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California law creates gender requirement for corporate boards

California Gov. Jerry Brown supports the new law but warned of potential legal issues.

California Gov. Edmund G. "Jerry" Brown Jr. signed a bill Sunday requiring domestic and foreign corporations with its principal executive office in California to have a minimum of one female director on its board by Dec. 31, 2019.

The law makes California the first state in the nation with such a requirement. Passed by the California Legislature on Aug. 30, the law also requires further gender parity by Dec. 31, 2021, mandating that corporations with six or more directors have three female directors, corporations with a five-member board have two female directors and boards with four or fewer directors have one female director.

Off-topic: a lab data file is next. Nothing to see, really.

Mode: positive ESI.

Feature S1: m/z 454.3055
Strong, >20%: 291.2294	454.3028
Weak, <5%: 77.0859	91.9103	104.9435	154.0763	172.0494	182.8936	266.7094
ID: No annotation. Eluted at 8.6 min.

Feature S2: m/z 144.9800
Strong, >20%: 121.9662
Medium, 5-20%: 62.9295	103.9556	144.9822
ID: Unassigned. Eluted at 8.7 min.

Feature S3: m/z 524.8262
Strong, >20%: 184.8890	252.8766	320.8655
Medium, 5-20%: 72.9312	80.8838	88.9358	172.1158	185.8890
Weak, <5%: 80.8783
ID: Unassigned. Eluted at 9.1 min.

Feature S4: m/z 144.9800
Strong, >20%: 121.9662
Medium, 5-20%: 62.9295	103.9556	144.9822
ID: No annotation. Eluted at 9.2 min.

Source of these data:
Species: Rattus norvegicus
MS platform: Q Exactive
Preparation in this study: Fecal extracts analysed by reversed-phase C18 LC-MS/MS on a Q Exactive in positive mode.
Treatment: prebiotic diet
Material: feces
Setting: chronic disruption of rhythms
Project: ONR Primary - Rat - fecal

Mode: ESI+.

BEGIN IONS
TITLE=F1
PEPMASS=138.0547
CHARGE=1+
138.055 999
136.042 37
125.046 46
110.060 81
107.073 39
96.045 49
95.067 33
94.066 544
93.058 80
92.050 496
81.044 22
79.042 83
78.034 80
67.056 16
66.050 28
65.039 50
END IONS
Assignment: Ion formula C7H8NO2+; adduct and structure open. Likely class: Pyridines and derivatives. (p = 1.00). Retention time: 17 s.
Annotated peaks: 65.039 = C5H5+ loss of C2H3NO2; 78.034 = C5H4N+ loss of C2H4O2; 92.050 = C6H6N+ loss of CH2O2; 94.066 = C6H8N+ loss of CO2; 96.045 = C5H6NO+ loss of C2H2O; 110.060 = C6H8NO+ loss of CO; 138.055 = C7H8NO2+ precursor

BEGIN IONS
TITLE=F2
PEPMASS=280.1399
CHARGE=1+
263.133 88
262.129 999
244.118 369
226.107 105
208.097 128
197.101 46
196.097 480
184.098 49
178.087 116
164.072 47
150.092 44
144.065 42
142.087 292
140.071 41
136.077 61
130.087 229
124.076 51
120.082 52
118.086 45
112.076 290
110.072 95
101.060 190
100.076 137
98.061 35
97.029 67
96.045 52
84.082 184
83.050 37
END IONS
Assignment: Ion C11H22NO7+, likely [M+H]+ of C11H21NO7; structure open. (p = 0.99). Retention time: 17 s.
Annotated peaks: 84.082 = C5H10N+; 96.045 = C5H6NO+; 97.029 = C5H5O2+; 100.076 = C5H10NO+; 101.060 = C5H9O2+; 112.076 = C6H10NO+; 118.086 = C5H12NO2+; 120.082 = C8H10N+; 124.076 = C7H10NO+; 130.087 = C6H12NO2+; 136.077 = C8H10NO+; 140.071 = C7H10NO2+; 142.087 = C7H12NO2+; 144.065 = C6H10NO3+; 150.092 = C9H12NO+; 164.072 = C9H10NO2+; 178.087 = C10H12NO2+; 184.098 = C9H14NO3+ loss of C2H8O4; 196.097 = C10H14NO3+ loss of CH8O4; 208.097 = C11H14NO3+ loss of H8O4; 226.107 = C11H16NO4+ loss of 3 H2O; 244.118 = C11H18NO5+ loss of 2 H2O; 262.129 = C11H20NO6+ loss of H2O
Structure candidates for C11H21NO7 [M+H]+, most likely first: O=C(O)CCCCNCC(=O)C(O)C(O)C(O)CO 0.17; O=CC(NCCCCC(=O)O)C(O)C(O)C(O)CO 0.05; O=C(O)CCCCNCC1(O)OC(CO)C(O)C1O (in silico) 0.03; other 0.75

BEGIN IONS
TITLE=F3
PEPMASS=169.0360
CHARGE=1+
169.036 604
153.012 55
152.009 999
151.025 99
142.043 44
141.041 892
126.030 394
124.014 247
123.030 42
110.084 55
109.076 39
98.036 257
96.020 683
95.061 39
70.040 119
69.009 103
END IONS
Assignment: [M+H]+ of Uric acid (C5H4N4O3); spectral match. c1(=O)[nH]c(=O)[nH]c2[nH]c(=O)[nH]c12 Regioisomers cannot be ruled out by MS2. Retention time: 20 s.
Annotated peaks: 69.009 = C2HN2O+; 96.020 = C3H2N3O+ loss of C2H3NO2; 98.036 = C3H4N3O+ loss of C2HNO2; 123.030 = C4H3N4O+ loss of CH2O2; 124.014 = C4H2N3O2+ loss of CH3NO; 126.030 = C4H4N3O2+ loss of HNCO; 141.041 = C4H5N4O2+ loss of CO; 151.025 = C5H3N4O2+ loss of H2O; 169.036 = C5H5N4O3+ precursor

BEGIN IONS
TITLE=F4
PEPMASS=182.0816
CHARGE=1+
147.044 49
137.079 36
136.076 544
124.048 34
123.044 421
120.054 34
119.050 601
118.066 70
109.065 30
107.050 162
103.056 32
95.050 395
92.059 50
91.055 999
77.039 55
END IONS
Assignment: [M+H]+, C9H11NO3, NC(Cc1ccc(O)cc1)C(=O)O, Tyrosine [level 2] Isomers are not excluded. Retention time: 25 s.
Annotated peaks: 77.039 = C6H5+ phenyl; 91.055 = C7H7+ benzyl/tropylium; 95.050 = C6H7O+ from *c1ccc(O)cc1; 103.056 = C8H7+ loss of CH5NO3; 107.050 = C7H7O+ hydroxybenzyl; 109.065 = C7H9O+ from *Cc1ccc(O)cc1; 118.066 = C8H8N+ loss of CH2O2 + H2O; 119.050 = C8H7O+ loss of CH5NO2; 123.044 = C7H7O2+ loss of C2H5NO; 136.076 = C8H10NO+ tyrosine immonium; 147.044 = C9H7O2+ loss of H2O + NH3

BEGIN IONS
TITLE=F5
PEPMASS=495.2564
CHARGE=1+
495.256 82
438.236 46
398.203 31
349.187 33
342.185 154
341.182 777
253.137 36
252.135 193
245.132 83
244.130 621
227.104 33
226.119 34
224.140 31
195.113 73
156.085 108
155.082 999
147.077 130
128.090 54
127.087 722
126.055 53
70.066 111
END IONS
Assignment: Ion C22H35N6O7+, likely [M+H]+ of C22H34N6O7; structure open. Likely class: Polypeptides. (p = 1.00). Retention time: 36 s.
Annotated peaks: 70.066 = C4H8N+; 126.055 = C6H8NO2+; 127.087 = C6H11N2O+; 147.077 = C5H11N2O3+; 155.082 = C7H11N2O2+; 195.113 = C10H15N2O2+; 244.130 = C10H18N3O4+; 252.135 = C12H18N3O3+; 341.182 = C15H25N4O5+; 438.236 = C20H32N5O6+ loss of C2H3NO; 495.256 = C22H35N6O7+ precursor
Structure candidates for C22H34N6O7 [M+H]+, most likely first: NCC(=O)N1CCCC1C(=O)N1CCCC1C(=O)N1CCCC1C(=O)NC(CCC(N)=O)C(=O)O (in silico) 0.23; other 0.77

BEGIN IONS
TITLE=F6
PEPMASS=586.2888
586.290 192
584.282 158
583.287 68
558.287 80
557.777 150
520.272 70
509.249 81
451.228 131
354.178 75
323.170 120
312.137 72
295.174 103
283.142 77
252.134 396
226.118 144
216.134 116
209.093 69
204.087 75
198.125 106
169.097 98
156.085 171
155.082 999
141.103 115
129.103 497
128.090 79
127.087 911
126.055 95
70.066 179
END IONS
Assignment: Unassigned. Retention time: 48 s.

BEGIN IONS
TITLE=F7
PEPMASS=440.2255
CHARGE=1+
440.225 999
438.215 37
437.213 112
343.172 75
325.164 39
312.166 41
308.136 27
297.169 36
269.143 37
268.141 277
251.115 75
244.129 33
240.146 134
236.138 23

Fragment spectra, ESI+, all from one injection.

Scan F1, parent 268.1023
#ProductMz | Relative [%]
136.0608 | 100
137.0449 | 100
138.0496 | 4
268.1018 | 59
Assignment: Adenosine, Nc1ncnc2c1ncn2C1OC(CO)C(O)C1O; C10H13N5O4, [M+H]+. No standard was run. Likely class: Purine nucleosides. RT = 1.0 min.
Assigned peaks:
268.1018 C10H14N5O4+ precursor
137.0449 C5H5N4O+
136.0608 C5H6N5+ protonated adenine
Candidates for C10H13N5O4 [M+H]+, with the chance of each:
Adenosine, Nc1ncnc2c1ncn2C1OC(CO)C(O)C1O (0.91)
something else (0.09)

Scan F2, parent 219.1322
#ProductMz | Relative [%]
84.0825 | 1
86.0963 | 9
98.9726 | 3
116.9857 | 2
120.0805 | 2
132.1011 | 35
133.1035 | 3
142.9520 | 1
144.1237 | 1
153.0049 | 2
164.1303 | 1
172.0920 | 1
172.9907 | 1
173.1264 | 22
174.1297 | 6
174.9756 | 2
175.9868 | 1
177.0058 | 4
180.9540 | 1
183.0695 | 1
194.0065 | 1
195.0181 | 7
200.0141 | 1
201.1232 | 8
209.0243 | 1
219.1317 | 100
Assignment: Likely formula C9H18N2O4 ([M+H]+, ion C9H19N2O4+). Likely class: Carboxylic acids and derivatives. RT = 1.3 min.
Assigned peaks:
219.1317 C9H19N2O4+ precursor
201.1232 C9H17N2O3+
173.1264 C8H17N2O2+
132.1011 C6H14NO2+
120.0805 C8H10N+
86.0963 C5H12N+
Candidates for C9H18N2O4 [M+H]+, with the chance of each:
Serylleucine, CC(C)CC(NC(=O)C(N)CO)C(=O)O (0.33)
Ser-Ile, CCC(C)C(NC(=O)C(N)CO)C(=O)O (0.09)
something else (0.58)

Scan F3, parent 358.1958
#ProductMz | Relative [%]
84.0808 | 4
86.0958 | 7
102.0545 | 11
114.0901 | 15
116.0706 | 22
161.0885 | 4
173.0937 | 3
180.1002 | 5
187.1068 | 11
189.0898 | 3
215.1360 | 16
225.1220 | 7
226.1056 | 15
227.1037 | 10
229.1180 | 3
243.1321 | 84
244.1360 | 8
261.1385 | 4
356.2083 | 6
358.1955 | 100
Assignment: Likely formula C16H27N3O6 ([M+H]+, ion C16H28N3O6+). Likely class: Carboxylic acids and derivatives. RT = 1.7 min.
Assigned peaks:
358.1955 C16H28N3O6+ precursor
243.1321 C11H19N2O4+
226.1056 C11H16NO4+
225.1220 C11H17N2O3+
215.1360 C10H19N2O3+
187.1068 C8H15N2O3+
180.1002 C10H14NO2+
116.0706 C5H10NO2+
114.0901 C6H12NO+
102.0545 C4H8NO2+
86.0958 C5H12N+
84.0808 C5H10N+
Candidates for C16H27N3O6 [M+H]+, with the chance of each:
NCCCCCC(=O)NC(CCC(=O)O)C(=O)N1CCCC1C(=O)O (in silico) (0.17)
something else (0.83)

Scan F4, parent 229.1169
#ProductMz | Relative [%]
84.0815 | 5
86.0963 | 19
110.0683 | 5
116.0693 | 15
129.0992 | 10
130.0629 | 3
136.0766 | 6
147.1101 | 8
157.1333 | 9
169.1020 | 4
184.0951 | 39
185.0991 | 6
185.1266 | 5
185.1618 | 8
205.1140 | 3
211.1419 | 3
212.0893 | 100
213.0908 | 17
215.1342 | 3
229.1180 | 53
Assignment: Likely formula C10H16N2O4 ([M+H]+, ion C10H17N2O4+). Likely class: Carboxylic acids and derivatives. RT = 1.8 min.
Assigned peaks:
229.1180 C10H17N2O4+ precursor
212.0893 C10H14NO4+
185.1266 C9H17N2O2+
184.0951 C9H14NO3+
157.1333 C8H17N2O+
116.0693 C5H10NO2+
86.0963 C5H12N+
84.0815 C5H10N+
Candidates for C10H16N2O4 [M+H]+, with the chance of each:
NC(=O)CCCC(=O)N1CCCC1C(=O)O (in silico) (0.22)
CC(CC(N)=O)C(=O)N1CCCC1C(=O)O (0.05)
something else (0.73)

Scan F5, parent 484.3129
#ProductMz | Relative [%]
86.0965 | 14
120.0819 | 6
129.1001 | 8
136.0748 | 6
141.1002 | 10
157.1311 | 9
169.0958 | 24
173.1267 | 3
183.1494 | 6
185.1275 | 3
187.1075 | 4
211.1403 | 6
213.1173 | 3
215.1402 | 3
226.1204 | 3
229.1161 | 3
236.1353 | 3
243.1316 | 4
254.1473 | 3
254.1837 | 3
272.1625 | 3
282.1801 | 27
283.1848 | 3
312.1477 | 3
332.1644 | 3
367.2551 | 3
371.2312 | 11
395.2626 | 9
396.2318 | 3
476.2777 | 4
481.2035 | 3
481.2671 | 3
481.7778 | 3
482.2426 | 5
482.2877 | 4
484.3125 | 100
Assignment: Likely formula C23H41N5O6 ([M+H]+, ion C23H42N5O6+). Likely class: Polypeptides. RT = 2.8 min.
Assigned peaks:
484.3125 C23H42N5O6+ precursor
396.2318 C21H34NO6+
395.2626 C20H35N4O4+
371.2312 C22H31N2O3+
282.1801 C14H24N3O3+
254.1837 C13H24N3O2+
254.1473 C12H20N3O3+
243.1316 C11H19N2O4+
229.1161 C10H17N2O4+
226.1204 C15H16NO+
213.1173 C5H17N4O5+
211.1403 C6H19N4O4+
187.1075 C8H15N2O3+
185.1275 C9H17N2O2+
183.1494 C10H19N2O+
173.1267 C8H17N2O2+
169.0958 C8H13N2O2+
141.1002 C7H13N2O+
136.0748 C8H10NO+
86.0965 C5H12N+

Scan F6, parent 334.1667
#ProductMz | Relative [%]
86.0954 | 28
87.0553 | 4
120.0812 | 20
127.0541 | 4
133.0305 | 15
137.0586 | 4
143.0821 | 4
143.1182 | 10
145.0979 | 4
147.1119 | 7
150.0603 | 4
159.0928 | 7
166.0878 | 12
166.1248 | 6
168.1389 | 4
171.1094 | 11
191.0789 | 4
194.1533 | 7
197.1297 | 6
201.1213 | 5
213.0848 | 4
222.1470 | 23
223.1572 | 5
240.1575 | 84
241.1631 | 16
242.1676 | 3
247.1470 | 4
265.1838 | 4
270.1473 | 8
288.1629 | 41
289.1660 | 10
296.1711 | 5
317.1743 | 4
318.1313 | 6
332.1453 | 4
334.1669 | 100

"Given all the special privileges that corporations have enjoyed for so long, it's high time corporate boards include the people who constitute more than half the 'persons' in America," Mr. Brown wrote in a "signing message" to the state Senate on passage of the bill. But he also noted potential flaws. "There have been numerous objections to this bill and serious legal concerns have been raised. I don't minimize the potential flaws that indeed may prove fatal to its ultimate implementation," he said.

The California Chamber of Commerce and 30 other organizations argued in a May 29 letter to the state Senate that the bill would be unconstitutional because "if there are no vacancies on the board and the shareholders of the company do not approve of additional positions as (the proposed law) contemplates, the company will have to displace an existing board member, solely based upon gender," violating a section of the California Constitution which states: "A person may not be disqualified from entering or pursuing a business, profession, vocation or employment because of sex, race, creed, color or national or ethnic origin."